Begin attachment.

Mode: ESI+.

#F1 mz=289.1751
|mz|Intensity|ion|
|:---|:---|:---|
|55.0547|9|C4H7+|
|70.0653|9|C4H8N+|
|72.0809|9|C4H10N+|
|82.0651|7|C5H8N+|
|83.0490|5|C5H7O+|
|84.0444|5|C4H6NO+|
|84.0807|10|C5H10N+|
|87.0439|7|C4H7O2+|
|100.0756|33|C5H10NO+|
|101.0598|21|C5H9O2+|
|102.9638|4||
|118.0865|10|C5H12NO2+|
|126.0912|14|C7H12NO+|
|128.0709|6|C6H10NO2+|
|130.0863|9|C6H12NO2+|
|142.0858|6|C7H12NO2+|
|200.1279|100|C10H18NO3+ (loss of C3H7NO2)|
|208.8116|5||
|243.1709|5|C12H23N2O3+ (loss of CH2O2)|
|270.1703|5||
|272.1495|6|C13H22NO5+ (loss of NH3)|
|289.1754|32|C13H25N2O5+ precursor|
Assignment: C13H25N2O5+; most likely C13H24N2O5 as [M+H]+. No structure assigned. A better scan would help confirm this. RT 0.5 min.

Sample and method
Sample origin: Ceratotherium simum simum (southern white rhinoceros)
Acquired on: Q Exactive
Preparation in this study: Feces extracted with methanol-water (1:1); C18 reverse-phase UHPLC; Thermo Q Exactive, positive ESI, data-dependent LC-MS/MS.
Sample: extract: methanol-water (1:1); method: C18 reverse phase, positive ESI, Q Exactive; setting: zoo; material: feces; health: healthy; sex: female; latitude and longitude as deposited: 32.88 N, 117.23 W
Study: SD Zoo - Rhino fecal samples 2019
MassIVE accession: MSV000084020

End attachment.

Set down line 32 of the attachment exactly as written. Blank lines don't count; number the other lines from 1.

Sample: extract: methanol-water (1:1); method: C18 reverse phase, positive ESI, Q Exactive; setting: zoo; material: feces; health: healthy; sex: female; latitude and longitude as deposited: 32.88 N, 117.23 W